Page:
Kennedy fell to the floor and security man Bill Barry saw Sirhan holding a gun and hit him twice in the face while others, including maîtres d' Uecker and Edward Minasian, writer George Plimpton, Olympic gold medal decathlete Rafer Johnson and professional football player Rosey Grier, forced Sirhan against the steam table and disarmed him as he continued firing his gun in random directions. After a minute, Sirhan wrestled free and grabbed the revolver again, but he had already fired all the bullets. He was once again restrained.
Barry went to Kennedy and laid his jacket under the candidate's head, later recalling: "I knew immediately it was a .22, a small caliber, so I hoped it wouldn't be so bad, but then I saw the hole in the Senator's head, and I knew". Reporters and photographers rushed into the area from both directions, contributing to the confusion and chaos. As Kennedy lay wounded, Juan Romero cradled the senator's head and placed a rosary in his hand. Kennedy asked Romero, "Is everybody safe, OK?" and Romero responded, "Yes, yes, everything is going to be OK". The image was captured by Life photographer Bill Eppridge and Boris Yaro of the Los Angeles Times.
Ethel Kennedy stood outside the crush of people at the scene, but was soon led to her husband and knelt beside him. After several minutes, medical attendants arrived and lifted Kennedy onto a stretcher, prompting him to whisper, "Don't lift me". He lost consciousness shortly thereafter. Kennedy was taken a mile away to Central Receiving Hospital, where he arrived near death. One doctor slapped his face, calling, "Bob, Bob", while another massaged Kennedy's heart. After obtaining a good heartbeat, doctors handed a stethoscope to Ethel Kennedy so she could hear her husband's heart beating. After about 30 minutes, Kennedy was transferred several blocks to the Hospital of the Good Samaritan for surgery. Surgery began at 3:12 a.m. PDT and lasted three hours and 40 minutes.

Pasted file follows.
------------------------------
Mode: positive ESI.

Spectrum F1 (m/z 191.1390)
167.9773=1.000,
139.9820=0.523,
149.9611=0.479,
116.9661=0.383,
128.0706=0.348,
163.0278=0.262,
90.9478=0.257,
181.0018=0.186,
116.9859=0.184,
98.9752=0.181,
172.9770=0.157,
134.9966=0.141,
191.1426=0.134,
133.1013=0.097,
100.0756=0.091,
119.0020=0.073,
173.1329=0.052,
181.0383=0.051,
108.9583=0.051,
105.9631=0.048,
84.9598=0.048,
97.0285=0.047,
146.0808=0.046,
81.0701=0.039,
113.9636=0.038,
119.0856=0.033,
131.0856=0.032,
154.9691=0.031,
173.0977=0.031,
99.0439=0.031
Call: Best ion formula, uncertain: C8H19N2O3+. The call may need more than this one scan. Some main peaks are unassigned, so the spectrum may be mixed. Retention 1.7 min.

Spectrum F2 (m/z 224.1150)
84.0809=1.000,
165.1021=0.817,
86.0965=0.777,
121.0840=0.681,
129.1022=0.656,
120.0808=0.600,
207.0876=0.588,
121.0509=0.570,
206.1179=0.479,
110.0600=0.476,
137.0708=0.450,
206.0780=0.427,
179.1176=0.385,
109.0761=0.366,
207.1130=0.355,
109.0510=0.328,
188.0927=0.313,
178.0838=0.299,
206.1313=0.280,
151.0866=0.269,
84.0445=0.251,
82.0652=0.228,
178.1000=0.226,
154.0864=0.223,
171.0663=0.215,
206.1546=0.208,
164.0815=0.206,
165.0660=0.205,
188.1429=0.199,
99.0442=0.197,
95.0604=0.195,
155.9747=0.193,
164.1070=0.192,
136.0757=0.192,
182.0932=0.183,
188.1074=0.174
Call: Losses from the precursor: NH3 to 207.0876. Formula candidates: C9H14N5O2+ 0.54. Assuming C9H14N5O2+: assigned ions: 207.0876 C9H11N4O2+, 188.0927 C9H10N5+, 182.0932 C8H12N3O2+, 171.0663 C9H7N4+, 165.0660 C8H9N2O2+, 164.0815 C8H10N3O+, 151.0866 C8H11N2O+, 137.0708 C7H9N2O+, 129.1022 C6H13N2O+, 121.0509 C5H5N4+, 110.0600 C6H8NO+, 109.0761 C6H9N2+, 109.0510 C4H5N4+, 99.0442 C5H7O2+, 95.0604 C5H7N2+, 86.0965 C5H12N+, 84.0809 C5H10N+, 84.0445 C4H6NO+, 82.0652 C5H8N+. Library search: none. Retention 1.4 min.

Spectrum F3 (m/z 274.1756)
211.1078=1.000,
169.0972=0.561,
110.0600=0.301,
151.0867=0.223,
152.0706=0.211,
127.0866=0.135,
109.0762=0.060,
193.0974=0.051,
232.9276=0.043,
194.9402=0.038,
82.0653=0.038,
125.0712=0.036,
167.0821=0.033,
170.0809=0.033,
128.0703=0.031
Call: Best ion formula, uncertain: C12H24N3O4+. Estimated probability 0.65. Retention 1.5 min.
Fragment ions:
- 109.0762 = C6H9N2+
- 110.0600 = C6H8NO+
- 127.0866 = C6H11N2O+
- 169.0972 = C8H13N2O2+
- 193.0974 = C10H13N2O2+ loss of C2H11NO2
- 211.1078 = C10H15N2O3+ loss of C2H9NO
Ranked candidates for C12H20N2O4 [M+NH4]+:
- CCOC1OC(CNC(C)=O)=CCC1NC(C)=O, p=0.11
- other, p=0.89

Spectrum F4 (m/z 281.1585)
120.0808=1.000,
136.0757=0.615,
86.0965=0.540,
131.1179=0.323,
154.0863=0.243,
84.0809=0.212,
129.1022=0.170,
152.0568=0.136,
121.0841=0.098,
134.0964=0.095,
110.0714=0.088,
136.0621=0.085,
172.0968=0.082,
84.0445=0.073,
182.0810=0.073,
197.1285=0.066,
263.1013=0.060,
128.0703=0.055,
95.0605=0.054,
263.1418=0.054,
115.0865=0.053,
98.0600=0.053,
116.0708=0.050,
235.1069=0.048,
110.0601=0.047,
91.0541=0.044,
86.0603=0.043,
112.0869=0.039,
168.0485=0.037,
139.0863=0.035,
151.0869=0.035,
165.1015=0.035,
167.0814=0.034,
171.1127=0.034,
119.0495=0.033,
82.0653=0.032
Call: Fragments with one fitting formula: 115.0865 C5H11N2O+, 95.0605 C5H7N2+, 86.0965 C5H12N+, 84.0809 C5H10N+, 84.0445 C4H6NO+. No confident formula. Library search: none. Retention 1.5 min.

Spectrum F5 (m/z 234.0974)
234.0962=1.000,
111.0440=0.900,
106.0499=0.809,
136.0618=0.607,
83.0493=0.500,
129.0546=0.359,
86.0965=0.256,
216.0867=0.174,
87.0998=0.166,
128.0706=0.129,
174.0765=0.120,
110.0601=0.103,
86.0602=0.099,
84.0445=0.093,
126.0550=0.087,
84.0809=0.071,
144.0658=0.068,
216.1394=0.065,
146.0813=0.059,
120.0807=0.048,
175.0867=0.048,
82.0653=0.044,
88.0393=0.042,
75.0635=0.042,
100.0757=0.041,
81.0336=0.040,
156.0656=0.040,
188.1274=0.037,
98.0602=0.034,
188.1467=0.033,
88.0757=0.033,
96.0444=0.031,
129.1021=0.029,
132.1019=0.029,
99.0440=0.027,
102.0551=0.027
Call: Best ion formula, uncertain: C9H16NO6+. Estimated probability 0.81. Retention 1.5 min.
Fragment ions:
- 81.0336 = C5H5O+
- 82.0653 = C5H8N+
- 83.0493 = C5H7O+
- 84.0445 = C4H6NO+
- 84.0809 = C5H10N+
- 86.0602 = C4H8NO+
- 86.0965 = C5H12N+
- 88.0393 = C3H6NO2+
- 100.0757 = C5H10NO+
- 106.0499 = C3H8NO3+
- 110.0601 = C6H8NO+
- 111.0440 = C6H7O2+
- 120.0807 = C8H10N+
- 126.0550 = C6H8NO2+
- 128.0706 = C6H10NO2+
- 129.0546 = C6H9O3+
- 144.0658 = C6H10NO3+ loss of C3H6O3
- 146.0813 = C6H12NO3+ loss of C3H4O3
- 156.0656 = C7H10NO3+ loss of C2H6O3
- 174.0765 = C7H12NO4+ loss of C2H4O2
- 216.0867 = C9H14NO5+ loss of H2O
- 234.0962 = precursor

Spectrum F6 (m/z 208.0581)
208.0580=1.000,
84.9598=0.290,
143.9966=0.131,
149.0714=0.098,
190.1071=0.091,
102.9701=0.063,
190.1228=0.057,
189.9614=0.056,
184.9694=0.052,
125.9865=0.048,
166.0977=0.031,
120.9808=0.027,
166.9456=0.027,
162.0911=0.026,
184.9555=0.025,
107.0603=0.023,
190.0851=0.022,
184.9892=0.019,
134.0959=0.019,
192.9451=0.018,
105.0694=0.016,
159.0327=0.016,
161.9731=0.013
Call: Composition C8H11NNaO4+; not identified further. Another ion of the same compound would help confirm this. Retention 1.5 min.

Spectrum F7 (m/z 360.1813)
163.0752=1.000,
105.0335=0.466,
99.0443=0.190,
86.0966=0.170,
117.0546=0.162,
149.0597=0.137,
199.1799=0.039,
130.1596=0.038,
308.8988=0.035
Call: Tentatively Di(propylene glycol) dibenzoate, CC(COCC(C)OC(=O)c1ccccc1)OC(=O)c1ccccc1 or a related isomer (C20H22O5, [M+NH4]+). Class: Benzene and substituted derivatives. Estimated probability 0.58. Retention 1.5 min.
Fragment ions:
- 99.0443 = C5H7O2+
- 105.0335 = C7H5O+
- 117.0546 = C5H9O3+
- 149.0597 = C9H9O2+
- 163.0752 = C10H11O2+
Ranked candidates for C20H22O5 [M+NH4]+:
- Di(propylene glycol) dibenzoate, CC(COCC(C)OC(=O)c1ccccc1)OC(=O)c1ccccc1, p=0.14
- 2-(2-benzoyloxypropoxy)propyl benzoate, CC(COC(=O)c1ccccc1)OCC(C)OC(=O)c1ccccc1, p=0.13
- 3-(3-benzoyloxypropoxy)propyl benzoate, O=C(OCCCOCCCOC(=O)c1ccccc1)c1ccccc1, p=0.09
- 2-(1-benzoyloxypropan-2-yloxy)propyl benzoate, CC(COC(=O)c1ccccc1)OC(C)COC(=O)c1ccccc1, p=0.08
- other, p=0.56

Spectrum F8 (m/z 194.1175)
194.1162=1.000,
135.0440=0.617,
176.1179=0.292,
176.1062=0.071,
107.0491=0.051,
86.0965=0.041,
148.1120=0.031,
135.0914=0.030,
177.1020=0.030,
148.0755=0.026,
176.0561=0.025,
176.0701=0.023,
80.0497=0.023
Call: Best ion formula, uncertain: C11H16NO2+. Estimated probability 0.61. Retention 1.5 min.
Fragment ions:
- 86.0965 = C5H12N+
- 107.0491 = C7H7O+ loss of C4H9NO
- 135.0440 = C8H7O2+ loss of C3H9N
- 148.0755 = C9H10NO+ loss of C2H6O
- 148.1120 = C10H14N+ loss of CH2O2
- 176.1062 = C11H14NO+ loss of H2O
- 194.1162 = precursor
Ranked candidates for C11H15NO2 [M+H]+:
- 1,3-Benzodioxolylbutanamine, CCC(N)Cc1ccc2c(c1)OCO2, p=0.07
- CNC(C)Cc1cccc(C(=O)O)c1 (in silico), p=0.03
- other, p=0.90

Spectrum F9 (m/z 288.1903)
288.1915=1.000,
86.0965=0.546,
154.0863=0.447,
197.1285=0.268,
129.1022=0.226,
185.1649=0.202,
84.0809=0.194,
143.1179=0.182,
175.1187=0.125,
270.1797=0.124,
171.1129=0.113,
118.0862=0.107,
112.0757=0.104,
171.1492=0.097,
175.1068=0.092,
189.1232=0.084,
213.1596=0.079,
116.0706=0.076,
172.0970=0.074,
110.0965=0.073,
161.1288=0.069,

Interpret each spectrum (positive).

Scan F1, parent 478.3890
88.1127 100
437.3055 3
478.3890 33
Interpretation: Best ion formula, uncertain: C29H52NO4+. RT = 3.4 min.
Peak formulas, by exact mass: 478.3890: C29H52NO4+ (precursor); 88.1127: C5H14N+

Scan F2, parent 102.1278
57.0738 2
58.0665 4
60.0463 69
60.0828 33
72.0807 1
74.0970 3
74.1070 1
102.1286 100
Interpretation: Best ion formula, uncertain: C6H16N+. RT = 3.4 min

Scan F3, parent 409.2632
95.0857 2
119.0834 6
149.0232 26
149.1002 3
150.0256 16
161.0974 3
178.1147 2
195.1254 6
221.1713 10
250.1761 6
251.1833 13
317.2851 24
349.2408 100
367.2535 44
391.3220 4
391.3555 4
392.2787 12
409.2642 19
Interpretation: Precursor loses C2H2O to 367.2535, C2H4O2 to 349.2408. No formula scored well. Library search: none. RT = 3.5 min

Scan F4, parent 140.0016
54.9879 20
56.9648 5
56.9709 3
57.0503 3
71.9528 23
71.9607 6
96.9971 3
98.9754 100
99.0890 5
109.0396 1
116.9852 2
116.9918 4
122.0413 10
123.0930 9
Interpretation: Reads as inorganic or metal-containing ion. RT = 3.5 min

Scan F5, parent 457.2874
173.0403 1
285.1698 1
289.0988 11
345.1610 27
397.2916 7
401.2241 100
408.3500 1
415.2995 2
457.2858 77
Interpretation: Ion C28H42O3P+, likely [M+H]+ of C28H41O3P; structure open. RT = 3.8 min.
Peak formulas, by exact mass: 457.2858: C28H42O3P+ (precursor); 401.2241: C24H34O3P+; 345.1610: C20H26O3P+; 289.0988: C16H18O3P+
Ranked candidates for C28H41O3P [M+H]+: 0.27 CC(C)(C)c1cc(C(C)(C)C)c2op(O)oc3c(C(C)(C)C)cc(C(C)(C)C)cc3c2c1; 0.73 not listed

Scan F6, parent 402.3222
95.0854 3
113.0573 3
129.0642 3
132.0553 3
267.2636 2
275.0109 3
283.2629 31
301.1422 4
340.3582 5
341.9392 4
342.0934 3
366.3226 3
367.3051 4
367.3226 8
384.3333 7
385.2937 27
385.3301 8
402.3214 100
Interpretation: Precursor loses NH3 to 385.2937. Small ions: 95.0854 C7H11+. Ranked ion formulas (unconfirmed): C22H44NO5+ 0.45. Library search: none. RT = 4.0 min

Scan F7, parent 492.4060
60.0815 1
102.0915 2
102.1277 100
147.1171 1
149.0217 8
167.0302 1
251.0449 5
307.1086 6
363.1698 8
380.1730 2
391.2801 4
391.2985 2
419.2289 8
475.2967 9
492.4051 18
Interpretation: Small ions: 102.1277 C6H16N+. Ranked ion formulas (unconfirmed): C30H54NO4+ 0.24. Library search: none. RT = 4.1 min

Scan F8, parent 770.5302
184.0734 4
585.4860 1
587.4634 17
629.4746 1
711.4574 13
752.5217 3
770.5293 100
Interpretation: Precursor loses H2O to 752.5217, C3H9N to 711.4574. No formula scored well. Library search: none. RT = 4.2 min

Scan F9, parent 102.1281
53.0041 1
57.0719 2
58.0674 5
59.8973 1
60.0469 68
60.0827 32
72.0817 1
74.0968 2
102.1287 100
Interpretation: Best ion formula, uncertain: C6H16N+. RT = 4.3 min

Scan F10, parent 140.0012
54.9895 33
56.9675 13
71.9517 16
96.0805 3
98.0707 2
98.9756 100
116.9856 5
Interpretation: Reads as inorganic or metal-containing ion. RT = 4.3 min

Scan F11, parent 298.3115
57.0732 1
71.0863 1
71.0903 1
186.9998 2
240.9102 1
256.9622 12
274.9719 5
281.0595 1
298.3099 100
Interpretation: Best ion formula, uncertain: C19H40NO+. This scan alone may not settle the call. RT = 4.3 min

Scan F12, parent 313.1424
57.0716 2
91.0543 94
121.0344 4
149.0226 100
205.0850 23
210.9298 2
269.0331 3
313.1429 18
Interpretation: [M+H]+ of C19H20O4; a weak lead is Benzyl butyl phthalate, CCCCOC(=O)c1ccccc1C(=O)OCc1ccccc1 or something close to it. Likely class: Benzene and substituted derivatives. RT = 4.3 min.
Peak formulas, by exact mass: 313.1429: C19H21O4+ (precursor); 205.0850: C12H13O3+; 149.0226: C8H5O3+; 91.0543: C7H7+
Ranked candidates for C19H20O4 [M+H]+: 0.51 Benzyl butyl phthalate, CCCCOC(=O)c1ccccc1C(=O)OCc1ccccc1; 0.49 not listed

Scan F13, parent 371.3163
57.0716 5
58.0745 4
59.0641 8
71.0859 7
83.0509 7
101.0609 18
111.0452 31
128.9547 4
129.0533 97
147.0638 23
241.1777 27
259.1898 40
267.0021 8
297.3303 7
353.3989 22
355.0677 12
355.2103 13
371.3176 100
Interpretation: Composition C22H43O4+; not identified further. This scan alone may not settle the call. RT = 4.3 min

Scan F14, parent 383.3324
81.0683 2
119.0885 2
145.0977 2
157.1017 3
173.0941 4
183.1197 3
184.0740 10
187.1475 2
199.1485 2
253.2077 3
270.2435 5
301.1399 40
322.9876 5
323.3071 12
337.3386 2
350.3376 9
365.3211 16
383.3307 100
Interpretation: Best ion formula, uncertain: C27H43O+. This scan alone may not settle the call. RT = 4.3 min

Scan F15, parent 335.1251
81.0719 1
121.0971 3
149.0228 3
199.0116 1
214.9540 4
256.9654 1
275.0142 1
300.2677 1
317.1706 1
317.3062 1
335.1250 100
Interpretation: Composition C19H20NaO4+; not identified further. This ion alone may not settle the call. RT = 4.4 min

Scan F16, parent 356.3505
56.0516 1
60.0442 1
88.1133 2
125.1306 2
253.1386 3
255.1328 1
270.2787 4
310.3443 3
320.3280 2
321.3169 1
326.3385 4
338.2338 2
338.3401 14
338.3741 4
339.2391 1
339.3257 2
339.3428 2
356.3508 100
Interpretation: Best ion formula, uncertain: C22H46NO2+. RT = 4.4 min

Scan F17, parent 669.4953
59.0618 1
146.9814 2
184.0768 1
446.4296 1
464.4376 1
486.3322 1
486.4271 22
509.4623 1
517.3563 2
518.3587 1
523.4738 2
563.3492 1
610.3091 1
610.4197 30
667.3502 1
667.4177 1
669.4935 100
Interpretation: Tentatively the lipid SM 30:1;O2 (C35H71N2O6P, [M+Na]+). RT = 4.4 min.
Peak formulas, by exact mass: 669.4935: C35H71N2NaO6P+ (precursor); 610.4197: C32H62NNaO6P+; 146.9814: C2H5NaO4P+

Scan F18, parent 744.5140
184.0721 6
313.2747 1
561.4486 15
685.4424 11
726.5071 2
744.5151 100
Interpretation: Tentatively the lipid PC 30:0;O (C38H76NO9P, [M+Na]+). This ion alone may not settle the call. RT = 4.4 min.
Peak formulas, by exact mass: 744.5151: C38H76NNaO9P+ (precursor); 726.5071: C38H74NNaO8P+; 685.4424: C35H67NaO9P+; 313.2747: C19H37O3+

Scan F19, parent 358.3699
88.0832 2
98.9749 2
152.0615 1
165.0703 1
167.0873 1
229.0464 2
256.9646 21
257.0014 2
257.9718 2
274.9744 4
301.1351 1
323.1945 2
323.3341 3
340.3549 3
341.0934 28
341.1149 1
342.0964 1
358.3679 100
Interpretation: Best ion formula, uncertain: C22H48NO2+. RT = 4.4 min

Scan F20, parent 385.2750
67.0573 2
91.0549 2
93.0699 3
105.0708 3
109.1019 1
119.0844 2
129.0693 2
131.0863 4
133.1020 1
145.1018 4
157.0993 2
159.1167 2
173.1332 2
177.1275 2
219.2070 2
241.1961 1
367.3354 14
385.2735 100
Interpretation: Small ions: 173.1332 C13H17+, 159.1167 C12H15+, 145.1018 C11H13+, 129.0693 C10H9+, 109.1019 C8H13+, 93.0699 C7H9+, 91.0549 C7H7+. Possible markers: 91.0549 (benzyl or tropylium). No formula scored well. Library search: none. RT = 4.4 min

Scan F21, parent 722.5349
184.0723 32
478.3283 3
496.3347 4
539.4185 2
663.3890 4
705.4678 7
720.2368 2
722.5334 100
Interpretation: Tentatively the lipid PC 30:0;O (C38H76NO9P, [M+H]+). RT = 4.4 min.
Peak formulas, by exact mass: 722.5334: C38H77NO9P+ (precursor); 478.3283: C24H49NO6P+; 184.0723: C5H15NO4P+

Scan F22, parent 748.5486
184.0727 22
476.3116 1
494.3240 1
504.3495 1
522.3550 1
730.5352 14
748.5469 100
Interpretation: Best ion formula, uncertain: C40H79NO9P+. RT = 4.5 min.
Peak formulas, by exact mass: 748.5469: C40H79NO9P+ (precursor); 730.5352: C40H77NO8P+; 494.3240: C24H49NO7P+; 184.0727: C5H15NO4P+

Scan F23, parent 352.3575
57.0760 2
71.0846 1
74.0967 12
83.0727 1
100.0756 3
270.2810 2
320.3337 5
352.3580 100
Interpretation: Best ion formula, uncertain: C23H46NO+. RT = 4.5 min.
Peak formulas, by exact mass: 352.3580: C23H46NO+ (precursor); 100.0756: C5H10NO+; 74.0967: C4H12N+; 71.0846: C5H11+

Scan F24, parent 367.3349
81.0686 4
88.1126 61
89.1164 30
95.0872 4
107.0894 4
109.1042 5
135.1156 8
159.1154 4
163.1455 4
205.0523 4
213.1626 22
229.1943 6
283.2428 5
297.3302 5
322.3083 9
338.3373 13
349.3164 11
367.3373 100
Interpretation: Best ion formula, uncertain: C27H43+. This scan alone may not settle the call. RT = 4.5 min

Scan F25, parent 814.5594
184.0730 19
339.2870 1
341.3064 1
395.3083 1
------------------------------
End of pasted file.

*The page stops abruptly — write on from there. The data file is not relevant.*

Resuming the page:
Ten and a half hours later, at 5:30 p.m. PDT on Wednesday, spokesman Frank Mankiewicz announced that Kennedy's doctors were "concerned over his continuing failure to show improvement". Kennedy had been shot three times. One bullet, fired at a range of about 1 inch, entered behind his right ear, dispersing fragments throughout his brain. Two others entered at the rear of his right armpit; one exited from his chest and the other lodged in the back of his neck.
Despite extensive neurosurgery at the Good Samaritan Hospital to remove the bullet and bone fragments from his brain, Kennedy died at 1:44 a.m. PDT on June 6, nearly 26 hours after the shooting.
Five other people were also wounded: William Weisel of ABC News, Paul Schrade of the United Auto Workers union, Democratic Party activist Elizabeth Evans, Ira Goldstein of the Continental News Service and Kennedy campaign volunteer Irwin Stroll.
Following the California primary, Kennedy was in second place with 393 delegates compared to 561 for Vice-President Hubert Humphrey. Following is a YouTube video of Robert Kennedy's final remarks to the crowd at the Ambassador Hotel on June 5, 1968, followed by news coverage of the assassination: